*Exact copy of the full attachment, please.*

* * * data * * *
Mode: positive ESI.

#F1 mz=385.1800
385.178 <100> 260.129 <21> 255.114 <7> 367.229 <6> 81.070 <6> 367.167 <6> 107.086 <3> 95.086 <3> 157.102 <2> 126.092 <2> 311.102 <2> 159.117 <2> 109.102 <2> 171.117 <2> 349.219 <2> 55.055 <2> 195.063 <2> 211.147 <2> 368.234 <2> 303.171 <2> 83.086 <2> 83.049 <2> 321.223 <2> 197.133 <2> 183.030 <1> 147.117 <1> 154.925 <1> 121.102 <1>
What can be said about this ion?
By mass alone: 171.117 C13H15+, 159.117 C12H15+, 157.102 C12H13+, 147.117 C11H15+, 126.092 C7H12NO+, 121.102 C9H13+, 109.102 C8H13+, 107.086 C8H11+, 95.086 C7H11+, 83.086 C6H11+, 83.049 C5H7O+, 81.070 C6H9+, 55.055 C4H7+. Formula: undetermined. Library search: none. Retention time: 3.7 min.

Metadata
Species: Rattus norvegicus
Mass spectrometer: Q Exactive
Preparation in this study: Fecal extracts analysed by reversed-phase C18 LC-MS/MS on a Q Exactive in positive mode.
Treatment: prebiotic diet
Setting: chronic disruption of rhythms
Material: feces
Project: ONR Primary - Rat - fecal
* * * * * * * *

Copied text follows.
Mode: positive ESI.

#F1 mz=385.1800
385.178 <100> 260.129 <21> 255.114 <7> 367.229 <6> 81.070 <6> 367.167 <6> 107.086 <3> 95.086 <3> 157.102 <2> 126.092 <2> 311.102 <2> 159.117 <2> 109.102 <2> 171.117 <2> 349.219 <2> 55.055 <2> 195.063 <2> 211.147 <2> 368.234 <2> 303.171 <2> 83.086 <2> 83.049 <2> 321.223 <2> 197.133 <2> 183.030 <1> 147.117 <1> 154.925 <1> 121.102 <1>
What can be said about this ion?
By mass alone: 171.117 C13H15+, 159.117 C12H15+, 157.102 C12H13+, 147.117 C11H15+, 126.092 C7H12NO+, 121.102 C9H13+, 109.102 C8H13+, 107.086 C8H11+, 95.086 C7H11+, 83.086 C6H11+, 83.049 C5H7O+, 81.070 C6H9+, 55.055 C4H7+. Formula: undetermined. Library search: none. Retention time: 3.7 min.

Metadata
Species: Rattus norvegicus
Mass spectrometer: Q Exactive
Preparation in this study: Fecal extracts analysed by reversed-phase C18 LC-MS/MS on a Q Exactive in positive mode.
Treatment: prebiotic diet
Setting: chronic disruption of rhythms
Material: feces
Project: ONR Primary - Rat - fecal